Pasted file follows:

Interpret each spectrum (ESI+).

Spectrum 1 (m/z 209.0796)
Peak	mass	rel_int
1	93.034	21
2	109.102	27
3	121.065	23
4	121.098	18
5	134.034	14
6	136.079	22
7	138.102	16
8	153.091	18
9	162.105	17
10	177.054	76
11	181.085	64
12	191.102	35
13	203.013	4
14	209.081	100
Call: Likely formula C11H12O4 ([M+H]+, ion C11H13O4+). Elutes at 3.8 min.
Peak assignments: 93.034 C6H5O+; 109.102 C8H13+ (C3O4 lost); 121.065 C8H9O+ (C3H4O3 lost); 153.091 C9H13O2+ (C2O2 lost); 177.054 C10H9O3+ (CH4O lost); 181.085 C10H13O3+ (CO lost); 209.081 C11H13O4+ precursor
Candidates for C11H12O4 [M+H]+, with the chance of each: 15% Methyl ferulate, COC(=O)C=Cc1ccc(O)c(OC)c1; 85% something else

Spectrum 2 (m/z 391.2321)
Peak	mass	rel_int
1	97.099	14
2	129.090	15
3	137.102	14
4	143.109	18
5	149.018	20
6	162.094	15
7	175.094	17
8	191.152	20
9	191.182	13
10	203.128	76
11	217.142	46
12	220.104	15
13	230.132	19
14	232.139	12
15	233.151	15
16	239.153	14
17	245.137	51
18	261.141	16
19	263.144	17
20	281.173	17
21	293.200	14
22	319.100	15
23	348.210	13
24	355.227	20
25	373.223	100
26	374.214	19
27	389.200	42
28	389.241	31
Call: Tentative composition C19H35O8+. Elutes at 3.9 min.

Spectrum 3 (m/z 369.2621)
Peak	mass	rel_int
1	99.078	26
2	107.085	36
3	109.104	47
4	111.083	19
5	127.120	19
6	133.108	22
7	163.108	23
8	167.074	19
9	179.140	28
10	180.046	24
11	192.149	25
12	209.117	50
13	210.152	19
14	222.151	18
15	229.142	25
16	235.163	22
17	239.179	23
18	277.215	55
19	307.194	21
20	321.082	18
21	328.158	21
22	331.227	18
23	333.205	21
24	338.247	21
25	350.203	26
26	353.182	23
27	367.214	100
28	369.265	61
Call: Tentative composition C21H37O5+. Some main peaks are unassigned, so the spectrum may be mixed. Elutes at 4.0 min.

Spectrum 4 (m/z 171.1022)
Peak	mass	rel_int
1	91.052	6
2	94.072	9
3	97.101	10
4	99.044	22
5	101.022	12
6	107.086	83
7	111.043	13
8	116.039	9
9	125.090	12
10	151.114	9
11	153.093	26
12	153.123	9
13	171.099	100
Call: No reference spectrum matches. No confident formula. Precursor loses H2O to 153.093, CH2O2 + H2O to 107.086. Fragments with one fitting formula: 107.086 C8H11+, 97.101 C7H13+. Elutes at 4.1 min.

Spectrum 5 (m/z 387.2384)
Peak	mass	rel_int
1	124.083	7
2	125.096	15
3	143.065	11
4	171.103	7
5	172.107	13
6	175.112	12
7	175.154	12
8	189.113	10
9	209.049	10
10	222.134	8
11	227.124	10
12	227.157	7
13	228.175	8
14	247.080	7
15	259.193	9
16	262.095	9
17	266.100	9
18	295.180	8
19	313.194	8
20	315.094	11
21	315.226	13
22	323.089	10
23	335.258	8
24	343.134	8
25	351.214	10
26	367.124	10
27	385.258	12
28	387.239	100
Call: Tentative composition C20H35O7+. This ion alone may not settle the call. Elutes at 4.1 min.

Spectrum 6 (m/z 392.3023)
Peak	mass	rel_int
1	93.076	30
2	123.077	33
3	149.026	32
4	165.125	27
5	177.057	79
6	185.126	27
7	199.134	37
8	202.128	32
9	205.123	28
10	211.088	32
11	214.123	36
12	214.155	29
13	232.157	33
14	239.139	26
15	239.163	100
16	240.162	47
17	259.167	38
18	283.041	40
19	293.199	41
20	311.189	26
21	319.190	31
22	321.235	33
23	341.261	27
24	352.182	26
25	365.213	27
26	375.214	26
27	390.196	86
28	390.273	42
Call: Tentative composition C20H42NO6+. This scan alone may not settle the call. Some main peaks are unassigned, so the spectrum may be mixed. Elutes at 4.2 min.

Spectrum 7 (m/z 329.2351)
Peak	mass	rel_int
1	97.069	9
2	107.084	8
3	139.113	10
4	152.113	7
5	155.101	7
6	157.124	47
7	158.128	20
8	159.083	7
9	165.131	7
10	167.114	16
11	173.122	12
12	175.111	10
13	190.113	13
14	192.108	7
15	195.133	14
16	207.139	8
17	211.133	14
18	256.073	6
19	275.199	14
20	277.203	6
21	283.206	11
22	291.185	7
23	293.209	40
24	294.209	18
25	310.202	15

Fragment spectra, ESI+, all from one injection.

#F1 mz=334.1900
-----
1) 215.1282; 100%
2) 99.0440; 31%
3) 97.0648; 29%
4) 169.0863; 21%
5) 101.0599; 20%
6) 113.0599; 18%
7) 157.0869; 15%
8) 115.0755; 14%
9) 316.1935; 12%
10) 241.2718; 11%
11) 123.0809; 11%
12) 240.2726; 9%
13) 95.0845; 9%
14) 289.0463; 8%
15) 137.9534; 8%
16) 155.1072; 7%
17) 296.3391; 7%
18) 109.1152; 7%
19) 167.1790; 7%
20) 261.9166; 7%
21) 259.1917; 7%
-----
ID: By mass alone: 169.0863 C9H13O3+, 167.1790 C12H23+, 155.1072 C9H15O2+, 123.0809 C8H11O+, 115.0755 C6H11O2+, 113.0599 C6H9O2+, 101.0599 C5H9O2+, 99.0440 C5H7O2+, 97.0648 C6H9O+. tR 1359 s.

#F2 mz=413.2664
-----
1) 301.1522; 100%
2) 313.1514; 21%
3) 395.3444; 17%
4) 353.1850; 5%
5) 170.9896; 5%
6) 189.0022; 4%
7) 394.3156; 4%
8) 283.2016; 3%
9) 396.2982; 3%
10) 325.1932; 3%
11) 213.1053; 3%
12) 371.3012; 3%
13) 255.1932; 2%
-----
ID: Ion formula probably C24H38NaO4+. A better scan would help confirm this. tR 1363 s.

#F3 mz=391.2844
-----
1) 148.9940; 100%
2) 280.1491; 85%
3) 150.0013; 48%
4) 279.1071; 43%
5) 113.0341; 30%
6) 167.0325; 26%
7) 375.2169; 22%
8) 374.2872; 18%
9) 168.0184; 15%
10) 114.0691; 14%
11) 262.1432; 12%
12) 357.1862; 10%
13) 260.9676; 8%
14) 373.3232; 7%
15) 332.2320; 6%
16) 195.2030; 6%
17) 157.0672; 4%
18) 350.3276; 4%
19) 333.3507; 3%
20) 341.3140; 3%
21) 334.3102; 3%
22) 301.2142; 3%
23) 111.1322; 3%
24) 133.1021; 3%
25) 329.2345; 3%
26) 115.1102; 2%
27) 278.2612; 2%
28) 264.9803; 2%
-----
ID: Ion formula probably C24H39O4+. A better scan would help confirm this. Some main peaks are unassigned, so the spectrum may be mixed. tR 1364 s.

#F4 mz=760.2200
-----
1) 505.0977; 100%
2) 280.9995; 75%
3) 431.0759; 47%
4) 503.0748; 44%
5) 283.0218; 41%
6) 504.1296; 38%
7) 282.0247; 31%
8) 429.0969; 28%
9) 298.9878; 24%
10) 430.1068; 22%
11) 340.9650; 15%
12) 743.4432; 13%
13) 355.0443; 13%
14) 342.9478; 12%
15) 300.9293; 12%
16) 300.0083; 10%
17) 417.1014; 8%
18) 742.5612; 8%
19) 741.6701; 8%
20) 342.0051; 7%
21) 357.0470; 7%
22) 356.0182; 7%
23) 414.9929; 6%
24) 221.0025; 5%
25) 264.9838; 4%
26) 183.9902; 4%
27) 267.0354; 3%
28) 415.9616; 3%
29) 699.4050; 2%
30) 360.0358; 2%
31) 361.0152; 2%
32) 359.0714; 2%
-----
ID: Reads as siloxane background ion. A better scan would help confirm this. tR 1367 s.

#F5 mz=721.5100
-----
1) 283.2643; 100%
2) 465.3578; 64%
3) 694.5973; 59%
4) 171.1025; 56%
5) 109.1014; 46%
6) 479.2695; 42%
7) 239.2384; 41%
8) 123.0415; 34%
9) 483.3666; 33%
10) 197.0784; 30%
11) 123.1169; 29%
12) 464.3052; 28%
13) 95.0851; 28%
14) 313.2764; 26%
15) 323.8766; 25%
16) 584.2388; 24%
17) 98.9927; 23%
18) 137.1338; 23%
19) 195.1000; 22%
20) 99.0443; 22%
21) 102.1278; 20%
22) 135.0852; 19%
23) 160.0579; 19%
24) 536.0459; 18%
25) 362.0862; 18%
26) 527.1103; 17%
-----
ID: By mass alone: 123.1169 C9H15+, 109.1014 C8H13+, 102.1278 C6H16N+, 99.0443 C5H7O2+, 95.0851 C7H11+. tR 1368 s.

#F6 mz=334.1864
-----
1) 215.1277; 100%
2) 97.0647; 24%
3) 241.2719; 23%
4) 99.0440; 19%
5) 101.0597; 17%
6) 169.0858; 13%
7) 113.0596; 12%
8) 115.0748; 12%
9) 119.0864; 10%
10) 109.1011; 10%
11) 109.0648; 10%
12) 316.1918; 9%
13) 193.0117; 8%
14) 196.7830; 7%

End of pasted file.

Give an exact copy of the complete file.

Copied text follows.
Interpret each spectrum (ESI+).

Spectrum 1 (m/z 209.0796)
Peak	mass	rel_int
1	93.034	21
2	109.102	27
3	121.065	23
4	121.098	18
5	134.034	14
6	136.079	22
7	138.102	16
8	153.091	18
9	162.105	17
10	177.054	76
11	181.085	64
12	191.102	35
13	203.013	4
14	209.081	100
Call: Likely formula C11H12O4 ([M+H]+, ion C11H13O4+). Elutes at 3.8 min.
Peak assignments: 93.034 C6H5O+; 109.102 C8H13+ (C3O4 lost); 121.065 C8H9O+ (C3H4O3 lost); 153.091 C9H13O2+ (C2O2 lost); 177.054 C10H9O3+ (CH4O lost); 181.085 C10H13O3+ (CO lost); 209.081 C11H13O4+ precursor
Candidates for C11H12O4 [M+H]+, with the chance of each: 15% Methyl ferulate, COC(=O)C=Cc1ccc(O)c(OC)c1; 85% something else

Spectrum 2 (m/z 391.2321)
Peak	mass	rel_int
1	97.099	14
2	129.090	15
3	137.102	14
4	143.109	18
5	149.018	20
6	162.094	15
7	175.094	17
8	191.152	20
9	191.182	13
10	203.128	76
11	217.142	46
12	220.104	15
13	230.132	19
14	232.139	12
15	233.151	15
16	239.153	14
17	245.137	51
18	261.141	16
19	263.144	17
20	281.173	17
21	293.200	14
22	319.100	15
23	348.210	13
24	355.227	20
25	373.223	100
26	374.214	19
27	389.200	42
28	389.241	31
Call: Tentative composition C19H35O8+. Elutes at 3.9 min.

Spectrum 3 (m/z 369.2621)
Peak	mass	rel_int
1	99.078	26
2	107.085	36
3	109.104	47
4	111.083	19
5	127.120	19
6	133.108	22
7	163.108	23
8	167.074	19
9	179.140	28
10	180.046	24
11	192.149	25
12	209.117	50
13	210.152	19
14	222.151	18
15	229.142	25
16	235.163	22
17	239.179	23
18	277.215	55
19	307.194	21
20	321.082	18
21	328.158	21
22	331.227	18
23	333.205	21
24	338.247	21
25	350.203	26
26	353.182	23
27	367.214	100
28	369.265	61
Call: Tentative composition C21H37O5+. Some main peaks are unassigned, so the spectrum may be mixed. Elutes at 4.0 min.

Spectrum 4 (m/z 171.1022)
Peak	mass	rel_int
1	91.052	6
2	94.072	9
3	97.101	10
4	99.044	22
5	101.022	12
6	107.086	83
7	111.043	13
8	116.039	9
9	125.090	12
10	151.114	9
11	153.093	26
12	153.123	9
13	171.099	100
Call: No reference spectrum matches. No confident formula. Precursor loses H2O to 153.093, CH2O2 + H2O to 107.086. Fragments with one fitting formula: 107.086 C8H11+, 97.101 C7H13+. Elutes at 4.1 min.

Spectrum 5 (m/z 387.2384)
Peak	mass	rel_int
1	124.083	7
2	125.096	15
3	143.065	11
4	171.103	7
5	172.107	13
6	175.112	12
7	175.154	12
8	189.113	10
9	209.049	10
10	222.134	8
11	227.124	10
12	227.157	7
13	228.175	8
14	247.080	7
15	259.193	9
16	262.095	9
17	266.100	9
18	295.180	8
19	313.194	8
20	315.094	11
21	315.226	13
22	323.089	10
23	335.258	8
24	343.134	8
25	351.214	10
26	367.124	10
27	385.258	12
28	387.239	100
Call: Tentative composition C20H35O7+. This ion alone may not settle the call. Elutes at 4.1 min.

Spectrum 6 (m/z 392.3023)
Peak	mass	rel_int
1	93.076	30
2	123.077	33
3	149.026	32
4	165.125	27
5	177.057	79
6	185.126	27
7	199.134	37
8	202.128	32
9	205.123	28
10	211.088	32
11	214.123	36
12	214.155	29
13	232.157	33
14	239.139	26
15	239.163	100
16	240.162	47
17	259.167	38
18	283.041	40
19	293.199	41
20	311.189	26
21	319.190	31
22	321.235	33
23	341.261	27
24	352.182	26
25	365.213	27
26	375.214	26
27	390.196	86
28	390.273	42
Call: Tentative composition C20H42NO6+. This scan alone may not settle the call. Some main peaks are unassigned, so the spectrum may be mixed. Elutes at 4.2 min.

Spectrum 7 (m/z 329.2351)
Peak	mass	rel_int
1	97.069	9
2	107.084	8
3	139.113	10
4	152.113	7
5	155.101	7
6	157.124	47
7	158.128	20
8	159.083	7
9	165.131	7
10	167.114	16
11	173.122	12
12	175.111	10
13	190.113	13
14	192.108	7
15	195.133	14
16	207.139	8
17	211.133	14
18	256.073	6
19	275.199	14
20	277.203	6
21	283.206	11
22	291.185	7
23	293.209	40
24	294.209	18
25	310.202	15

Fragment spectra, ESI+, all from one injection.

#F1 mz=334.1900
-----
1) 215.1282; 100%
2) 99.0440; 31%
3) 97.0648; 29%
4) 169.0863; 21%
5) 101.0599; 20%
6) 113.0599; 18%
7) 157.0869; 15%
8) 115.0755; 14%
9) 316.1935; 12%
10) 241.2718; 11%
11) 123.0809; 11%
12) 240.2726; 9%
13) 95.0845; 9%
14) 289.0463; 8%
15) 137.9534; 8%
16) 155.1072; 7%
17) 296.3391; 7%
18) 109.1152; 7%
19) 167.1790; 7%
20) 261.9166; 7%
21) 259.1917; 7%
-----
ID: By mass alone: 169.0863 C9H13O3+, 167.1790 C12H23+, 155.1072 C9H15O2+, 123.0809 C8H11O+, 115.0755 C6H11O2+, 113.0599 C6H9O2+, 101.0599 C5H9O2+, 99.0440 C5H7O2+, 97.0648 C6H9O+. tR 1359 s.

#F2 mz=413.2664
-----
1) 301.1522; 100%
2) 313.1514; 21%
3) 395.3444; 17%
4) 353.1850; 5%
5) 170.9896; 5%
6) 189.0022; 4%
7) 394.3156; 4%
8) 283.2016; 3%
9) 396.2982; 3%
10) 325.1932; 3%
11) 213.1053; 3%
12) 371.3012; 3%
13) 255.1932; 2%
-----
ID: Ion formula probably C24H38NaO4+. A better scan would help confirm this. tR 1363 s.

#F3 mz=391.2844
-----
1) 148.9940; 100%
2) 280.1491; 85%
3) 150.0013; 48%
4) 279.1071; 43%
5) 113.0341; 30%
6) 167.0325; 26%
7) 375.2169; 22%
8) 374.2872; 18%
9) 168.0184; 15%
10) 114.0691; 14%
11) 262.1432; 12%
12) 357.1862; 10%
13) 260.9676; 8%
14) 373.3232; 7%
15) 332.2320; 6%
16) 195.2030; 6%
17) 157.0672; 4%
18) 350.3276; 4%
19) 333.3507; 3%
20) 341.3140; 3%
21) 334.3102; 3%
22) 301.2142; 3%
23) 111.1322; 3%
24) 133.1021; 3%
25) 329.2345; 3%
26) 115.1102; 2%
27) 278.2612; 2%
28) 264.9803; 2%
-----
ID: Ion formula probably C24H39O4+. A better scan would help confirm this. Some main peaks are unassigned, so the spectrum may be mixed. tR 1364 s.

#F4 mz=760.2200
-----
1) 505.0977; 100%
2) 280.9995; 75%
3) 431.0759; 47%
4) 503.0748; 44%
5) 283.0218; 41%
6) 504.1296; 38%
7) 282.0247; 31%
8) 429.0969; 28%
9) 298.9878; 24%
10) 430.1068; 22%
11) 340.9650; 15%
12) 743.4432; 13%
13) 355.0443; 13%
14) 342.9478; 12%
15) 300.9293; 12%
16) 300.0083; 10%
17) 417.1014; 8%
18) 742.5612; 8%
19) 741.6701; 8%
20) 342.0051; 7%
21) 357.0470; 7%
22) 356.0182; 7%
23) 414.9929; 6%
24) 221.0025; 5%
25) 264.9838; 4%
26) 183.9902; 4%
27) 267.0354; 3%
28) 415.9616; 3%
29) 699.4050; 2%
30) 360.0358; 2%
31) 361.0152; 2%
32) 359.0714; 2%
-----
ID: Reads as siloxane background ion. A better scan would help confirm this. tR 1367 s.

#F5 mz=721.5100
-----
1) 283.2643; 100%
2) 465.3578; 64%
3) 694.5973; 59%
4) 171.1025; 56%
5) 109.1014; 46%
6) 479.2695; 42%
7) 239.2384; 41%
8) 123.0415; 34%
9) 483.3666; 33%
10) 197.0784; 30%
11) 123.1169; 29%
12) 464.3052; 28%
13) 95.0851; 28%
14) 313.2764; 26%
15) 323.8766; 25%
16) 584.2388; 24%
17) 98.9927; 23%
18) 137.1338; 23%
19) 195.1000; 22%
20) 99.0443; 22%
21) 102.1278; 20%
22) 135.0852; 19%
23) 160.0579; 19%
24) 536.0459; 18%
25) 362.0862; 18%
26) 527.1103; 17%
-----
ID: By mass alone: 123.1169 C9H15+, 109.1014 C8H13+, 102.1278 C6H16N+, 99.0443 C5H7O2+, 95.0851 C7H11+. tR 1368 s.

#F6 mz=334.1864
-----
1) 215.1277; 100%
2) 97.0647; 24%
3) 241.2719; 23%
4) 99.0440; 19%
5) 101.0597; 17%
6) 169.0858; 13%
7) 113.0596; 12%
8) 115.0748; 12%
9) 119.0864; 10%
10) 109.1011; 10%
11) 109.0648; 10%
12) 316.1918; 9%
13) 193.0117; 8%
14) 196.7830; 7%